Deep breath! Taking the plunge is the hard bit! Good luck!
OK, the advice above about being consistant and bedtime routines is pretty sound.
However, what I would say is that you possibly have a very overtired boy due to all the messing about...this can cause them to be restless sleepers. (He could be getting too much sleep as that can also have a similar effect, my DS2 who is very low sleep needs can display similar patterns) but on balance he is not getting a decent amount of nighttime sleep for his age.
If it were me, I would possibly reduce his nap and make sure it was maximum of an hour and a half to begin with and reasonably early in the day. Then I would put him to bed earlier. He is taking roughly 20 minutes to actually go to sleep which is about average, so shouldn't be too resistant.
You will possibly find that he will be much less restless as he catches up on sleep, and then will sleep a little longer in the morning and not have such a long waking in the middle of the night.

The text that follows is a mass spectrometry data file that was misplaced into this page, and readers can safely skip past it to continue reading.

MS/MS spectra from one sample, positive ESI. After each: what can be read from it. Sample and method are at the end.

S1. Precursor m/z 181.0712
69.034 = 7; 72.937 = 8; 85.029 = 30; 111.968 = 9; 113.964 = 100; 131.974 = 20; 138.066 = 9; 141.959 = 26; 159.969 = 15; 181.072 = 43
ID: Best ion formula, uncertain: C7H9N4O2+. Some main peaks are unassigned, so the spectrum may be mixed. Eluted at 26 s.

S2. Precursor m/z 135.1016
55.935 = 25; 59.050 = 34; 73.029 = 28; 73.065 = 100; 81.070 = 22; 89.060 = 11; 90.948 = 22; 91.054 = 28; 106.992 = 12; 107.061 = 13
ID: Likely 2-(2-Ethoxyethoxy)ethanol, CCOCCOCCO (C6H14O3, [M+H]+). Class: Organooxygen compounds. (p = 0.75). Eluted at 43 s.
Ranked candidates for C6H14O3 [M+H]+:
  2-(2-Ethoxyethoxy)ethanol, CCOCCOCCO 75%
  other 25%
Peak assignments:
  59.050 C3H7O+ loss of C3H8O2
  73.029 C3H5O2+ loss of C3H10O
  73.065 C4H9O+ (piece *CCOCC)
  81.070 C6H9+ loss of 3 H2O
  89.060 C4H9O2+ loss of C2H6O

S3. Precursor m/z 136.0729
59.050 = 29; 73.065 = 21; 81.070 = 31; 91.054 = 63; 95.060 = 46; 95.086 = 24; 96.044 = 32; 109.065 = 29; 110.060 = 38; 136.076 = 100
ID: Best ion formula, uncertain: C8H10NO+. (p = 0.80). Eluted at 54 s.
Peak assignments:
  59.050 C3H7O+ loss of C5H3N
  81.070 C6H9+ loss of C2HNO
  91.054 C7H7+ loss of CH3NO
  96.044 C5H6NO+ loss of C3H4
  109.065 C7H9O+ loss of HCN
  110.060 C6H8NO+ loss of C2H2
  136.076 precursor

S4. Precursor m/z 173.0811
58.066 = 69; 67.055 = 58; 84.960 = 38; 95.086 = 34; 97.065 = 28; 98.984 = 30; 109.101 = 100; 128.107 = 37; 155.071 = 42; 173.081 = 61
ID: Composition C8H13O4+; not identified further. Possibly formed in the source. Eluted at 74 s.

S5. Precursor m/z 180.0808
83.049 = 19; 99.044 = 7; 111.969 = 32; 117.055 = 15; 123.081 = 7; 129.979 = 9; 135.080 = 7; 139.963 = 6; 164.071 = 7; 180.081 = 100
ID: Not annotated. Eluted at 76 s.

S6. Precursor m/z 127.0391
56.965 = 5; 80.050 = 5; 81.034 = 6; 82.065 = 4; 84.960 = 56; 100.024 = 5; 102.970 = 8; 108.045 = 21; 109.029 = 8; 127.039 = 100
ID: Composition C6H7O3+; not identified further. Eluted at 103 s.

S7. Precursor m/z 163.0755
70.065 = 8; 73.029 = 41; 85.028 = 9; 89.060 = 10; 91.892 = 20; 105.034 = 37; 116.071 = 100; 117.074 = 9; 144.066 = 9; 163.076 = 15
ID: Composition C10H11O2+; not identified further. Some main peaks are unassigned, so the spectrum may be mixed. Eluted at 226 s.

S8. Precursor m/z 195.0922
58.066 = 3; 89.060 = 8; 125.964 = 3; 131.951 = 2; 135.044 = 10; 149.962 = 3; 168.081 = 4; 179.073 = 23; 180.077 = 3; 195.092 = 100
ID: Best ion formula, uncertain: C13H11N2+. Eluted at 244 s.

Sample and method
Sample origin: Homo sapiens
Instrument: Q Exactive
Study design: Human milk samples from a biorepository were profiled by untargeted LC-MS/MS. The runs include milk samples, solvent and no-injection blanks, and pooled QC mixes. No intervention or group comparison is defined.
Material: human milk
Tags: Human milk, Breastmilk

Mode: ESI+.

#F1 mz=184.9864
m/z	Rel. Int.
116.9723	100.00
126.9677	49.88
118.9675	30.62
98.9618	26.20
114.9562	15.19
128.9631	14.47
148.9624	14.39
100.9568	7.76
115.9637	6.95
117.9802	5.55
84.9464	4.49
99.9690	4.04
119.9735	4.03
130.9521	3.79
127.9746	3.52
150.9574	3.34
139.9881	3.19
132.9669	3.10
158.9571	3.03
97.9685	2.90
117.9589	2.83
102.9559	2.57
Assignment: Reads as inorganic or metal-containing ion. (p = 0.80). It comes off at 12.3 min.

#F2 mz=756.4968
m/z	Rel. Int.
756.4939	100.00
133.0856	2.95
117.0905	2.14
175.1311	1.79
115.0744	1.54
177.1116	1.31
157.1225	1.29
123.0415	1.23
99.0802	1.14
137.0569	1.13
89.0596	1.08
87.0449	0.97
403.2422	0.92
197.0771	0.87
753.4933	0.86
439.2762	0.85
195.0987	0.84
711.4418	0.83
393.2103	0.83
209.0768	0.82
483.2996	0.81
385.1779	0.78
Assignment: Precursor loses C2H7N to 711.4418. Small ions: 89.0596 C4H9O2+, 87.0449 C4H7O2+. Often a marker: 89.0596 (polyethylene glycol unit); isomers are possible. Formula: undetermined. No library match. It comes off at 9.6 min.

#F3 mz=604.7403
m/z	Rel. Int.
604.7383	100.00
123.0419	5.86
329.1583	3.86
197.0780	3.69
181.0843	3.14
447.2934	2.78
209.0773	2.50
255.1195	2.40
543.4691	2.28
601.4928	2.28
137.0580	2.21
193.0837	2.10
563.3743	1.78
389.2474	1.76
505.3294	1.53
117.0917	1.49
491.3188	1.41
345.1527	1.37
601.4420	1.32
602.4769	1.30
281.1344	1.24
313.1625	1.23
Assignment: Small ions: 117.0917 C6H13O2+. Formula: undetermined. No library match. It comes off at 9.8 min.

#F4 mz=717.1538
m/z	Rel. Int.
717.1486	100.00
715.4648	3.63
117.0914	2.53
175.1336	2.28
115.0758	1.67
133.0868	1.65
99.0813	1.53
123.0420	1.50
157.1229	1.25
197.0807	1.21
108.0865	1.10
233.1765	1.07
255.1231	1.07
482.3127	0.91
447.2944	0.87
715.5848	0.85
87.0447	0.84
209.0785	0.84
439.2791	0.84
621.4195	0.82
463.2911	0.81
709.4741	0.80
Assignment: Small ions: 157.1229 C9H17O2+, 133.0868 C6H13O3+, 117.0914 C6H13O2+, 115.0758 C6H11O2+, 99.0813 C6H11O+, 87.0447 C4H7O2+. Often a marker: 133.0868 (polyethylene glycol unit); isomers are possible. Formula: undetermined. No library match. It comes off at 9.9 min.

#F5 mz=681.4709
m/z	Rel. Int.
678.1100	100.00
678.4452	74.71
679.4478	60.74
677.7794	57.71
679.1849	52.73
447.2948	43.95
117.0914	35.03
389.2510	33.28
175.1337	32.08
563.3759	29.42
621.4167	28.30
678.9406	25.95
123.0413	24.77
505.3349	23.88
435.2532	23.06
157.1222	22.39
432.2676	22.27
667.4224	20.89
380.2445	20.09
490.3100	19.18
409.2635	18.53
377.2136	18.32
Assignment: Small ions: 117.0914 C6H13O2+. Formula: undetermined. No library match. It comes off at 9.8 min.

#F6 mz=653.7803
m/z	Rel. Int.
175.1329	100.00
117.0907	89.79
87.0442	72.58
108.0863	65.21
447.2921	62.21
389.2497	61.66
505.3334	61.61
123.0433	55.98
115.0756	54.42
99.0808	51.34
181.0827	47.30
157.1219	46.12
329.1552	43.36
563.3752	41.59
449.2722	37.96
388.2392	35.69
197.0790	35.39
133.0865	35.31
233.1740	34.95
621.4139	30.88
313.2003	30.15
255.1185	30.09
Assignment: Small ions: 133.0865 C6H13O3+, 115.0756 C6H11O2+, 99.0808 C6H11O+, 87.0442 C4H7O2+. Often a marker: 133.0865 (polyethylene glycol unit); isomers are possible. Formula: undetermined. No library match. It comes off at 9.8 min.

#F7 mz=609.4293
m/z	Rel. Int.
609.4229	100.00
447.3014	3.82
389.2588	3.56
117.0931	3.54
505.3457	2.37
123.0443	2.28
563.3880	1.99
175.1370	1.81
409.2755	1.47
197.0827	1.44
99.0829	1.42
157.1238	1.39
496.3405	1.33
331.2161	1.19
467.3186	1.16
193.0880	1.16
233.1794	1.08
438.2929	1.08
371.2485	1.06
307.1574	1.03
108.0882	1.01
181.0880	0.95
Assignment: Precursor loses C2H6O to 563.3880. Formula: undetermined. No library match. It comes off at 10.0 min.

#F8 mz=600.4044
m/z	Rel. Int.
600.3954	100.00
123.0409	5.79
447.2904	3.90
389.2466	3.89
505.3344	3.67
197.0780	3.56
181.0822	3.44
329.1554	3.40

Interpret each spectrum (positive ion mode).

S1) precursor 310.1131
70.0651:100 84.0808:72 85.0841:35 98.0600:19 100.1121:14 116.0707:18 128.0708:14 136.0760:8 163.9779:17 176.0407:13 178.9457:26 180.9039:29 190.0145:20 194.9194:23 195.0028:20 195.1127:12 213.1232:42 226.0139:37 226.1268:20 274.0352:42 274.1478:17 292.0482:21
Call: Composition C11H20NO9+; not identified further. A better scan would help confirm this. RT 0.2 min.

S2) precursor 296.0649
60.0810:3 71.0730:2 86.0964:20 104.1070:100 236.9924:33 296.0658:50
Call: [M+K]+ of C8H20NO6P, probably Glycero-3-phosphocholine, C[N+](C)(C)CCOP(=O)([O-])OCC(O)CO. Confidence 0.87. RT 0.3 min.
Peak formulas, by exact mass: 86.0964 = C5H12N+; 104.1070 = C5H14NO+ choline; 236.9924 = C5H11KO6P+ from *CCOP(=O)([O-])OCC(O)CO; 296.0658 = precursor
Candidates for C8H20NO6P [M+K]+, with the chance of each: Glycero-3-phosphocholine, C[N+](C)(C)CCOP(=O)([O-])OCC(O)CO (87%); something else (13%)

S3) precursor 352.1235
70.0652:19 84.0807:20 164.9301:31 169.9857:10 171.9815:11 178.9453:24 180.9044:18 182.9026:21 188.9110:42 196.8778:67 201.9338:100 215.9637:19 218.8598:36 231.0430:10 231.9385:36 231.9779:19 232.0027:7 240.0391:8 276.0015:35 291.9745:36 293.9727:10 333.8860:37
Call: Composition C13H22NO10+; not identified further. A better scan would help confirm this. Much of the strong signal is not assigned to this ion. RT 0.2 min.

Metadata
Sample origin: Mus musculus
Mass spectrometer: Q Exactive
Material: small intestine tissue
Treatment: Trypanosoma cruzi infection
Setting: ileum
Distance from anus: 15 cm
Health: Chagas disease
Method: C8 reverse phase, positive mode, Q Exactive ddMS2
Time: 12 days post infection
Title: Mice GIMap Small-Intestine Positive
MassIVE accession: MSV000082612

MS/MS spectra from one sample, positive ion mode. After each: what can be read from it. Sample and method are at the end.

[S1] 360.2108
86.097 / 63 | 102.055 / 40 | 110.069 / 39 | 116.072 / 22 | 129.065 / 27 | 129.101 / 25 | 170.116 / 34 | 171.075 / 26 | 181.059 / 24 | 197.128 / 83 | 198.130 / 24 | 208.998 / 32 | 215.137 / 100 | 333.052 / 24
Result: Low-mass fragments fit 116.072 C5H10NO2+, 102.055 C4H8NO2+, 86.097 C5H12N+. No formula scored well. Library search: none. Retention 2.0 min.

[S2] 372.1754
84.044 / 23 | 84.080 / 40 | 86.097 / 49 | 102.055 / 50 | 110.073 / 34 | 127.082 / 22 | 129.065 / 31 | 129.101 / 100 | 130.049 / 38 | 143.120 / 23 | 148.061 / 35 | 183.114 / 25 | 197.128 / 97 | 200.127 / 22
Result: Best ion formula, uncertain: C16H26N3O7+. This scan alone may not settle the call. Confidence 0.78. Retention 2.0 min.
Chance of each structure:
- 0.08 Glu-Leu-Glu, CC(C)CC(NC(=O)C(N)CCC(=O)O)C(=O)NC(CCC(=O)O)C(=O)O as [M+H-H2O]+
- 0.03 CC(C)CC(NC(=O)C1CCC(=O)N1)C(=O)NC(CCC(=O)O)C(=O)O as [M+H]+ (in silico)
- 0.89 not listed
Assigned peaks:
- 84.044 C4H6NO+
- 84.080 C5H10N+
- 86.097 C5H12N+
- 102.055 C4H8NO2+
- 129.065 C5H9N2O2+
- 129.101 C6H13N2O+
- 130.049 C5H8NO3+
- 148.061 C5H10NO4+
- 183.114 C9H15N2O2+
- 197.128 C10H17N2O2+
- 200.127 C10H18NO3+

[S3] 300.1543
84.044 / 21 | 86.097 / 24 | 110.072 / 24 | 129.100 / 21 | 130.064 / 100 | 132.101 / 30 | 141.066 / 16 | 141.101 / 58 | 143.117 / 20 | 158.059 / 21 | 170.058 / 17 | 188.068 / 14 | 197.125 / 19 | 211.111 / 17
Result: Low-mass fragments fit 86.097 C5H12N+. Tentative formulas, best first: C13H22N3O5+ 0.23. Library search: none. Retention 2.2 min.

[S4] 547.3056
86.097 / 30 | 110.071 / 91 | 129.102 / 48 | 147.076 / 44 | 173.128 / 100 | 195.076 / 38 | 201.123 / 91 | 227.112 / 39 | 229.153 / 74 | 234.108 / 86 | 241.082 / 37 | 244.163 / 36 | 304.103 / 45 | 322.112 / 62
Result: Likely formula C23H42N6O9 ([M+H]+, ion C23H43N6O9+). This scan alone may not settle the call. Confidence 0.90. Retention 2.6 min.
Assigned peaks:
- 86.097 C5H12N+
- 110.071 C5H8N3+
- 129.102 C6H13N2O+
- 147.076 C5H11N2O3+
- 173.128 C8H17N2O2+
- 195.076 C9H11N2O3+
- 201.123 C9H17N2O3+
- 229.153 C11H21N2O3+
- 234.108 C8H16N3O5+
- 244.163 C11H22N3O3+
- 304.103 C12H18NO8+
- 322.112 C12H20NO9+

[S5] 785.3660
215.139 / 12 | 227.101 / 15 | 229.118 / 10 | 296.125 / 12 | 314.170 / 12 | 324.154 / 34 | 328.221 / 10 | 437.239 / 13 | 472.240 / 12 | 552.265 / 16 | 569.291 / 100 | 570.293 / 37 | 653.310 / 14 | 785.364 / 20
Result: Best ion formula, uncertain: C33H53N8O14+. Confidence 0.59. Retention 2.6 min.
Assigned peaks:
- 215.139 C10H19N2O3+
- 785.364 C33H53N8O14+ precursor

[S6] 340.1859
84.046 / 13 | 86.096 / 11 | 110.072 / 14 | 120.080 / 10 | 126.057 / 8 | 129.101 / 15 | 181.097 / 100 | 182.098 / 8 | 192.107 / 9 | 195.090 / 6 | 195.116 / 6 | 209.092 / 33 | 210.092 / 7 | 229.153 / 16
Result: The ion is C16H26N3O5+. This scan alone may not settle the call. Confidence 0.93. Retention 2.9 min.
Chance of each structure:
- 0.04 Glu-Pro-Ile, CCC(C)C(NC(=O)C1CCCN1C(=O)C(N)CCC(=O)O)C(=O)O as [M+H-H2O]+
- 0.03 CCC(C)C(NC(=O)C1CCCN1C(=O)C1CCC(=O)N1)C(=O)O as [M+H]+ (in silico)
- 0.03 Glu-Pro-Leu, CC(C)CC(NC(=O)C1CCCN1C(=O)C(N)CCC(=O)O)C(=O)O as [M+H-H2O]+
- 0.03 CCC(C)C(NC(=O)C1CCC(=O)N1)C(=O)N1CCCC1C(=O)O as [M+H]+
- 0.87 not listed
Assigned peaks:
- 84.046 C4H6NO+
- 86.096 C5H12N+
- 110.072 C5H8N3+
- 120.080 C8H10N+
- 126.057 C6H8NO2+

Both of my sons have always needed an hour less than average sleep, even as tiny babies. When DS2 is tired, he will wake in the night...once he has caught up he will revert to sleeping through without any interference from us. If he is not tired enough at bedtime, he still goes to sleep very quickly but will wake up at 5am after only 9 hours of sleep (he needs 10hours)...... so if you have a "tricky sleeper" you need to get a feel for their patterns.
You will get this sorted - you just need to take a deep breath......good luck!!
Two nights in to gradual withdrawal at bedtime and it's working really well, he only looked for me once this evening and then went back to drifting off. Last night qualified as a good night (he slept in his bed until 3am with no intervention) but I'm reserving judgement on whether it was a fluke!
Pick up put down starts on Friday night